How TDM will be implemented in Cleveland
The City of Cleveland has recently introduced a TDM policy that would apply within a quarter-mile (1/4 mile) of existing RTA high-frequency transit lines. In recent years, new businesses and development projects have popped up along these routes, so the city wants to take advantage of this transit access in these areas. Similar to the Los Angeles example, Cleveland’s TDM policy will allow developments and businesses to choose from a menu of strategies, needing a certain number of points depending on the size of the project/business. The number of points varies for each strategy, with those deemed more valuable worth more points. Larger projects would also need to attain a larger number of points.

In Cleveland, the proposed TDM policy would apply to areas within .25 miles of GCRTA’s high-frequency transit lines, those marked in red on this map. Source:

There are numerous benefits of implementing TDM strategies in Cleveland. The most immediate benefit will be that new developments and businesses in the TDM zones will have simplified and less expensive permitting processes, which makes neighborhood economic development easier. This will especially benefit new small businesses along these corridors because they will not need to provide off-street parking. Also, approximately 1 in 4 households in the city do not have access to a car. Nearly 3 in 4 households within that ¼ mile of high-frequency transit have either no car or only 1 car available. Making the city easier to walk, bike, and take transit improves the quality of life for these households.

Another major benefit of implementing TDM in Cleveland is that doing so will incentivize people to bike, walk, and take transit instead of driving. This is in line with creating a more equitable city from a transportation perspective, which will go a long way toward benefiting everyone. Also, making it easier to move around without a car makes it easier for everyone to get around, regardless of your mode of transportation. Being able to choose your mode of transportation more easily is a great freedom, and that is certainly within reach in Cleveland if the new TDM policy is implemented.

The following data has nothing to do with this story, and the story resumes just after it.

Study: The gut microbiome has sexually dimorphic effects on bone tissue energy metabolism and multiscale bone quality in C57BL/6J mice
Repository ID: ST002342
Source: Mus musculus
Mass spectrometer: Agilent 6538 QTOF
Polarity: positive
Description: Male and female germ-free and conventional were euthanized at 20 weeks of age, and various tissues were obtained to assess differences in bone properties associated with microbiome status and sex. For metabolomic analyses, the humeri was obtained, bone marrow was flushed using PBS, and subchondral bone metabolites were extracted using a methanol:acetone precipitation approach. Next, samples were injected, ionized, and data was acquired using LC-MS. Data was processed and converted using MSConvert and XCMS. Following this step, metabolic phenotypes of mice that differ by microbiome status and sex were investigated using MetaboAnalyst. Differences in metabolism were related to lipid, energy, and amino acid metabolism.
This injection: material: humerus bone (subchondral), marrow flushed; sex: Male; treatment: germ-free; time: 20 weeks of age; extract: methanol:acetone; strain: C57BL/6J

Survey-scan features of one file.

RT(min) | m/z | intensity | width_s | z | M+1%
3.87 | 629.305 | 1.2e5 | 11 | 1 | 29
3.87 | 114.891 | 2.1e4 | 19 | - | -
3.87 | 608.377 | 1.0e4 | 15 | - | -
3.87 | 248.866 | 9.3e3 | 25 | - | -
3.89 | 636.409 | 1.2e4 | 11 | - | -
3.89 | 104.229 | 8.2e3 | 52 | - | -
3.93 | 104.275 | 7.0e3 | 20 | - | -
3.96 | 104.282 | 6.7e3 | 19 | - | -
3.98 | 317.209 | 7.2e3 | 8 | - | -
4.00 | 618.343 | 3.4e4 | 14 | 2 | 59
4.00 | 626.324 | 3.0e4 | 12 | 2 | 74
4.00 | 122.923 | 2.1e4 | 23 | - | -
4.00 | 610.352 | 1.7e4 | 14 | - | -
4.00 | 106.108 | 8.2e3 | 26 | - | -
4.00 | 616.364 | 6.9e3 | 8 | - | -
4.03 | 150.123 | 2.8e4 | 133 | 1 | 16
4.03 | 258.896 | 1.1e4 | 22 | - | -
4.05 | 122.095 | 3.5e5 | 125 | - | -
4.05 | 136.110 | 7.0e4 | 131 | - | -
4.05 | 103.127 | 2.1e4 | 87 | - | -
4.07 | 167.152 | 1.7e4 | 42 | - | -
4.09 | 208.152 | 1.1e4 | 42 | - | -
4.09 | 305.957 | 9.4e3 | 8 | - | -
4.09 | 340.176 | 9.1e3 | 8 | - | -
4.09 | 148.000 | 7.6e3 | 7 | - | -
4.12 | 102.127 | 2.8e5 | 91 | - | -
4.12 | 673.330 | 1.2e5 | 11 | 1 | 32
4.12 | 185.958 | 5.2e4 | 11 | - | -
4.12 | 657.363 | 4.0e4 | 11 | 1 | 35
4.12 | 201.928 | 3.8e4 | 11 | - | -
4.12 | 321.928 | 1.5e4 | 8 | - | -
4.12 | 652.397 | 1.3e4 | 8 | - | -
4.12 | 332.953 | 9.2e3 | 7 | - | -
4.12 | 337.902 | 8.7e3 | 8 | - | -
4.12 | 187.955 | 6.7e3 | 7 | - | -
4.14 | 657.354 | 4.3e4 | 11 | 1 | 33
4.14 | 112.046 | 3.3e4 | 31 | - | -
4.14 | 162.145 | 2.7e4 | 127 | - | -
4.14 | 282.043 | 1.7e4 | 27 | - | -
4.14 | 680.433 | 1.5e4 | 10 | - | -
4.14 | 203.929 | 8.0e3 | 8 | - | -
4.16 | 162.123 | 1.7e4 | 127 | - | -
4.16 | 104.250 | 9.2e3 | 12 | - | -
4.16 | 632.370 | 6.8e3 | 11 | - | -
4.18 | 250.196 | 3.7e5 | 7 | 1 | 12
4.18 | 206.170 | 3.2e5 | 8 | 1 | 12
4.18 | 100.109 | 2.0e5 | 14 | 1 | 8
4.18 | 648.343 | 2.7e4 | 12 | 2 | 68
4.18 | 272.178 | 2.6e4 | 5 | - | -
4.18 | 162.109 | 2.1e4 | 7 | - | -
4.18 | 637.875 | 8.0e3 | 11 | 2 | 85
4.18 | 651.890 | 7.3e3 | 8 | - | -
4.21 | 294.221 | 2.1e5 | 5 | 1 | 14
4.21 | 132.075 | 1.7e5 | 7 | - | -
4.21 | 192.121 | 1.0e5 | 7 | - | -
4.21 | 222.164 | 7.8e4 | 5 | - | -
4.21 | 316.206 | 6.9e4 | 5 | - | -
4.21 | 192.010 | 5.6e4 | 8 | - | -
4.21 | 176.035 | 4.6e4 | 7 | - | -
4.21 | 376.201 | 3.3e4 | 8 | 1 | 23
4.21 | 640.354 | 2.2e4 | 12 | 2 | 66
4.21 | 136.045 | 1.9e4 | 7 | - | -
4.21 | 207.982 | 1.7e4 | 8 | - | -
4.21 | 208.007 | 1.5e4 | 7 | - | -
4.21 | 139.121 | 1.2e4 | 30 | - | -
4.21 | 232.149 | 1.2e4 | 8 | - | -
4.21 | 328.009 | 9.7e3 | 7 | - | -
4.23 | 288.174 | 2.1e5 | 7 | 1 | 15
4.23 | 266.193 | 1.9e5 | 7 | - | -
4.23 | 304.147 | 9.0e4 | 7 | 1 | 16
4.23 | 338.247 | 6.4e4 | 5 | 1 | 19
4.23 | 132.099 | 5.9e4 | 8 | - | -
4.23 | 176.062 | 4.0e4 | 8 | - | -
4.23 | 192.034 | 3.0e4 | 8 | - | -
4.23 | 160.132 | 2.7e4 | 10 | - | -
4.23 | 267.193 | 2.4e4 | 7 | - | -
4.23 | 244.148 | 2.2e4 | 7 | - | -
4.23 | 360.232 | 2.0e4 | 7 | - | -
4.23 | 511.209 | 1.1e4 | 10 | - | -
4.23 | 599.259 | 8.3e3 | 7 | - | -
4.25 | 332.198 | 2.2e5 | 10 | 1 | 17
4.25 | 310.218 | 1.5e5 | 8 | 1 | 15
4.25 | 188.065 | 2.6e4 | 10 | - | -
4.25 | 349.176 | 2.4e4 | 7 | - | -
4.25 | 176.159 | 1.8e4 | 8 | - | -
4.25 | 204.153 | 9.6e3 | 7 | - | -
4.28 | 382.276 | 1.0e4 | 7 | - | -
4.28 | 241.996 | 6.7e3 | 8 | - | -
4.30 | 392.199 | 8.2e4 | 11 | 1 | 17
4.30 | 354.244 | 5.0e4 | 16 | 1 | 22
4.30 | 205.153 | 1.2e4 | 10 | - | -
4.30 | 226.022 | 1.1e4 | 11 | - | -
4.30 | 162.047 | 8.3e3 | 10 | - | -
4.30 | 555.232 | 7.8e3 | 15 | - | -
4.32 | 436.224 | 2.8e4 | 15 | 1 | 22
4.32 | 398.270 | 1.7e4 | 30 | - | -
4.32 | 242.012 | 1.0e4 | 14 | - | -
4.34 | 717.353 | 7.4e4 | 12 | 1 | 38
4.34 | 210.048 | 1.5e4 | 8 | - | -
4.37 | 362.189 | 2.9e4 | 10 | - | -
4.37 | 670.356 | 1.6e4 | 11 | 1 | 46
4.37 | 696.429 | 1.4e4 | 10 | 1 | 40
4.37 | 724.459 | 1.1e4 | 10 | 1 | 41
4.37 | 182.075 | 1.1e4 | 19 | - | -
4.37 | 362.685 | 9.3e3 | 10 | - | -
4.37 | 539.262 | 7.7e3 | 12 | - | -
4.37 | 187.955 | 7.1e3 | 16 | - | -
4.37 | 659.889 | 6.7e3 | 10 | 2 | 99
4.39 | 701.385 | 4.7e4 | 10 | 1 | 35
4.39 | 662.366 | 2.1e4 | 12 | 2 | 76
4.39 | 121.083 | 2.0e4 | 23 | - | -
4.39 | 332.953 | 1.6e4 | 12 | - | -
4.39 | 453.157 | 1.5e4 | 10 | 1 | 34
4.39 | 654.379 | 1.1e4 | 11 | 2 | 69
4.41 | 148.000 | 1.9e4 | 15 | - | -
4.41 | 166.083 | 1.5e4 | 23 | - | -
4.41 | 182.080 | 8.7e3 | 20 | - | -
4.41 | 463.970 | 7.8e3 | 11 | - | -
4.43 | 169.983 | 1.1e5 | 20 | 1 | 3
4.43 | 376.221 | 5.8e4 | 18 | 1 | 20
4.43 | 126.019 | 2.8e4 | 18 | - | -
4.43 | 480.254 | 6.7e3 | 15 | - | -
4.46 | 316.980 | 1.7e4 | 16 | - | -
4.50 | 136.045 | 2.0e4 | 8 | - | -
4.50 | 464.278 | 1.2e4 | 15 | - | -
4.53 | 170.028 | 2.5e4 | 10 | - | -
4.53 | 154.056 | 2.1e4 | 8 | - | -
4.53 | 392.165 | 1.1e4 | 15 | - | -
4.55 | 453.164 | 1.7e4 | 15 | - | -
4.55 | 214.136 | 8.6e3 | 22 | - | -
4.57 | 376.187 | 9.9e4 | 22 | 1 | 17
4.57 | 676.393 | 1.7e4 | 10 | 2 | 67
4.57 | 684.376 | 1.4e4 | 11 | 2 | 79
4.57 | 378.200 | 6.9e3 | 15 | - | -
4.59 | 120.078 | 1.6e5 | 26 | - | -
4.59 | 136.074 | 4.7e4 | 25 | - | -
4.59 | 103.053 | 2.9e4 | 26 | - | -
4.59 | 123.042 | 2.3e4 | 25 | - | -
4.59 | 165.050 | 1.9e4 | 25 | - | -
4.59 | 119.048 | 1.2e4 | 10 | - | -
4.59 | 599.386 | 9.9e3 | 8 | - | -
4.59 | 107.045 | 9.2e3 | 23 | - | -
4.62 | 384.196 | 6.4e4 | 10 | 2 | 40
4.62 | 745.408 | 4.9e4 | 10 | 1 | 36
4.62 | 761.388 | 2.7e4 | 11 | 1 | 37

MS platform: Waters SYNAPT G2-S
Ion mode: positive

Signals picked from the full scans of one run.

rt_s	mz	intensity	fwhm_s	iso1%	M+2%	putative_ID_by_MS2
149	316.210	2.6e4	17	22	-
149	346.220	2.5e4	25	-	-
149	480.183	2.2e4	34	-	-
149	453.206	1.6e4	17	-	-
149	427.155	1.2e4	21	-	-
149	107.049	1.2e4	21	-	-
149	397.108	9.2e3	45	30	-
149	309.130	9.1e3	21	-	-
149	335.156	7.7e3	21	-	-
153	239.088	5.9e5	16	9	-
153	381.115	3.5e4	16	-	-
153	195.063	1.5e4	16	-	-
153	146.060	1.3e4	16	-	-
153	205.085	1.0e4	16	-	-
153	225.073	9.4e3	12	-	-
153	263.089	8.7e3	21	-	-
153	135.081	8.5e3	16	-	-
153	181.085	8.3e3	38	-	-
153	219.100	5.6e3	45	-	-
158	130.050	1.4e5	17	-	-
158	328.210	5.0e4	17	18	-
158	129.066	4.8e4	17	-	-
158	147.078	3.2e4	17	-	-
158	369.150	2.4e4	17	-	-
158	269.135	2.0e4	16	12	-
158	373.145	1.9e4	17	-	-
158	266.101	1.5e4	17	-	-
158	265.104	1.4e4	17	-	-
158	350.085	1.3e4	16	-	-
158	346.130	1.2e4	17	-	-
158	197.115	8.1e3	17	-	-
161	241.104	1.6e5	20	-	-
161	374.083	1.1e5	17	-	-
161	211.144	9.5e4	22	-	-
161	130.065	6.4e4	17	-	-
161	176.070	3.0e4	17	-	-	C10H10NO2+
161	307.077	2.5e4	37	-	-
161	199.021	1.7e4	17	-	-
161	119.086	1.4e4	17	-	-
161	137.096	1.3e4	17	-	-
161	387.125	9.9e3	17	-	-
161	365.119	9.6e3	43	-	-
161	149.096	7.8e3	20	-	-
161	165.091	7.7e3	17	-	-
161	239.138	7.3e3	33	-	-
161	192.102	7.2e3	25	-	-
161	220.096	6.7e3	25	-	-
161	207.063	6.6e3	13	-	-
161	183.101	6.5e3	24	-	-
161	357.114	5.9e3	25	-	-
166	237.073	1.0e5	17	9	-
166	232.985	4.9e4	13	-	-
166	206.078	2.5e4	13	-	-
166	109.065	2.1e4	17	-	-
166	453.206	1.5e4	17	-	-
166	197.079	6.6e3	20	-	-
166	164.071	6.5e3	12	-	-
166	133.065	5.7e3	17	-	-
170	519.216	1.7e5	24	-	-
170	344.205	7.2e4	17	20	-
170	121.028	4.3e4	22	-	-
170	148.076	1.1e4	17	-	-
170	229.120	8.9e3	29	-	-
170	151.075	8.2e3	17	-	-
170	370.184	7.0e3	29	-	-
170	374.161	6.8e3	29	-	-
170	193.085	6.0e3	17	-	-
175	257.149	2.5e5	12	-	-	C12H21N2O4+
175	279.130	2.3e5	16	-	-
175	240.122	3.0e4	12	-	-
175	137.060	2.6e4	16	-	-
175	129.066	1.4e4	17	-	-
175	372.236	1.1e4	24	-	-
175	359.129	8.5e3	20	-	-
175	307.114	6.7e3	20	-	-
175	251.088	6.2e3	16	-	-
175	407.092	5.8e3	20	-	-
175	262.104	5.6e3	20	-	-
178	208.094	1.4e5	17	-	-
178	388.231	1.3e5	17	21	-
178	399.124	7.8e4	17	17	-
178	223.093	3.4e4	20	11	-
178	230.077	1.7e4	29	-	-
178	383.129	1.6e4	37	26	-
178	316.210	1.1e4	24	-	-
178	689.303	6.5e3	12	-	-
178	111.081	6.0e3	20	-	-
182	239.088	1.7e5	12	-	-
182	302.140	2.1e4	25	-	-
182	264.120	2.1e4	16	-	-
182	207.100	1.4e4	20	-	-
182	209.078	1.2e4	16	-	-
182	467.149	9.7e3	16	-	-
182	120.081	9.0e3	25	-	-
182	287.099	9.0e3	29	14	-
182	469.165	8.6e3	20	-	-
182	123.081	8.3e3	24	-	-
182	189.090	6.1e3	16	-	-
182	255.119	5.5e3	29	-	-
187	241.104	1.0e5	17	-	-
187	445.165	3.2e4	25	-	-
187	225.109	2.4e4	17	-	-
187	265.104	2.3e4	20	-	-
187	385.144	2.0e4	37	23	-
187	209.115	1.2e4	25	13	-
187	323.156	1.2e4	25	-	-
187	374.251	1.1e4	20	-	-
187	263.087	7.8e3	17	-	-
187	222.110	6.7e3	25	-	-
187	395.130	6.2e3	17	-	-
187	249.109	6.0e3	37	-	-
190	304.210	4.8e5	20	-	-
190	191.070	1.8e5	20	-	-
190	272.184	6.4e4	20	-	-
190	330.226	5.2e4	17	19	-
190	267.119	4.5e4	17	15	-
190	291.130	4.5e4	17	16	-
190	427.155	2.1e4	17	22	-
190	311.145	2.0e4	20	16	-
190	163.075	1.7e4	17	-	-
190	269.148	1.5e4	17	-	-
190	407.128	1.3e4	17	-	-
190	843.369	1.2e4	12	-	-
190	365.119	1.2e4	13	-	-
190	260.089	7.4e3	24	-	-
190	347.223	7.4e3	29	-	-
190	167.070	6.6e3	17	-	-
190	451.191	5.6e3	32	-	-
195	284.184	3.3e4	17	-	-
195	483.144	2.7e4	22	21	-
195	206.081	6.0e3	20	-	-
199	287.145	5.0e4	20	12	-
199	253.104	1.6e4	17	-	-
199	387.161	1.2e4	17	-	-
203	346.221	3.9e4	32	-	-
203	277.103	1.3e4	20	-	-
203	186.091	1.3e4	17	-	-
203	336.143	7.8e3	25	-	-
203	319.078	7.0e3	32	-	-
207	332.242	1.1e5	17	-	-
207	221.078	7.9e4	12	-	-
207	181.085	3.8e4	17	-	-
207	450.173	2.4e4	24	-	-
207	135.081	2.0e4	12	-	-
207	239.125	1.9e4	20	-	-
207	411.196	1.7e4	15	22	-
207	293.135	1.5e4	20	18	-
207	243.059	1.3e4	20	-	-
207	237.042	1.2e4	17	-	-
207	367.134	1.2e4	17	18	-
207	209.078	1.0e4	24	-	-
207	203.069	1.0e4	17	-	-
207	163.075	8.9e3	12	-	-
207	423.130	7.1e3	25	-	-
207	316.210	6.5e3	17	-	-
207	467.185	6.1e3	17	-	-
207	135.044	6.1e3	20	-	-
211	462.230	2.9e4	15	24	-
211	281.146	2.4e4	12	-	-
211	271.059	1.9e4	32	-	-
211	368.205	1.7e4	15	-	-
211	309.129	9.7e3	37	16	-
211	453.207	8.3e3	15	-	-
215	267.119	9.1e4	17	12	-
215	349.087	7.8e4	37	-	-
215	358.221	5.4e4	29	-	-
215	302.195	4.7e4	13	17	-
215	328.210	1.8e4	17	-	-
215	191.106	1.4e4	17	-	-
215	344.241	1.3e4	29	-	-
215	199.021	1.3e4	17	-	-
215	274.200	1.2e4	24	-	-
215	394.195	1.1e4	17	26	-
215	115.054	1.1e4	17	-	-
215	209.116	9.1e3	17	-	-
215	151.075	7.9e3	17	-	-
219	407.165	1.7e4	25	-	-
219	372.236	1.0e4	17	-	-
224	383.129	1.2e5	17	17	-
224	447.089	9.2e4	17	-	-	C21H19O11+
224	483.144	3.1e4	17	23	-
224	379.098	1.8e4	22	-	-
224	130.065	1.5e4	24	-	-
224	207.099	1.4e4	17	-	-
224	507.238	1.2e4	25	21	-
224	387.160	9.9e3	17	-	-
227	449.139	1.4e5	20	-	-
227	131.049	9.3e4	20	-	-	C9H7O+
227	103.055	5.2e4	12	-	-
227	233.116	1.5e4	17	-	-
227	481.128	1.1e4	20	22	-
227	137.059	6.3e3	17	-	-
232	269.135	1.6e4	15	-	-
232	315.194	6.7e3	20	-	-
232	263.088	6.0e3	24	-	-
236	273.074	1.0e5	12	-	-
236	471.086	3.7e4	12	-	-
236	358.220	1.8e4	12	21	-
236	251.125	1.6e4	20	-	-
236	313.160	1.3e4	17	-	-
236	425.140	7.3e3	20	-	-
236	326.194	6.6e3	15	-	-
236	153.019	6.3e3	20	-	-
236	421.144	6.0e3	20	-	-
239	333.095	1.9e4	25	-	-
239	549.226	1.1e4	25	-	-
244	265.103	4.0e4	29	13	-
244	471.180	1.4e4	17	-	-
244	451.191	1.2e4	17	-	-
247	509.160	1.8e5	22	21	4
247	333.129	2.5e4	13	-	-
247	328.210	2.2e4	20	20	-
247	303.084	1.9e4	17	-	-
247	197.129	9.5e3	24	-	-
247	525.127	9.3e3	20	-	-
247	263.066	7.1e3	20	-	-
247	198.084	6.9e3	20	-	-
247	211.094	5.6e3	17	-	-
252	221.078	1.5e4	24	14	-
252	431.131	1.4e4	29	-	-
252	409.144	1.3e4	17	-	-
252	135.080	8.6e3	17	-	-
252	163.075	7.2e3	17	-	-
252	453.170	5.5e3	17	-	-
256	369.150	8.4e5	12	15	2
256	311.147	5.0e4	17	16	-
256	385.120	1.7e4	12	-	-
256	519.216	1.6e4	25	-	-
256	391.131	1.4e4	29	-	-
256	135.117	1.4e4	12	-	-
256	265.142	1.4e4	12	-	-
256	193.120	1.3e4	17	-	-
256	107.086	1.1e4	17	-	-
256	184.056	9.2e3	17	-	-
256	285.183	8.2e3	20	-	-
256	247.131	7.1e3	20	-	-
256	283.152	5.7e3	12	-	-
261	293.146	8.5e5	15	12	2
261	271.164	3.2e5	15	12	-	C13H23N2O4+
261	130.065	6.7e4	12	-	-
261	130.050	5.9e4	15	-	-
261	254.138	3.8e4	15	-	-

Ideally, this new TDM policy will help the City of Cleveland to create areas along transit corridors where residents can access their daily needs without having a car. This policy, along with efforts to reach Vision Zero, create & implement a mobility plan, and modify the existing zoning code, contributes to the city’s goal of becoming a 15-minute city. As such, having TDM will allow the city to become more walkable, bikeable, environmentally friendly, and equitable.

Here at Bike Cleveland, we believe that implementing a new TDM policy in Cleveland is an excellent way to help reduce driving and encourage more people to bike, walk and use public transit in the city. This is especially important because it will lead to a reduction in traffic congestion along the city’s busiest corridors, where public transit and biking can be viable alternatives to driving. Reducing car dependency is key to prioritizing people biking, walking and accessing public transit. TDM will improve transportation equity, community health, and increase safe transportation options in Cleveland.

What can you do to support this new legislation?
Voice your support for this legislation & sign our petition! We will share these sign-ons with Cleveland City Councilmembers as they consider the policy.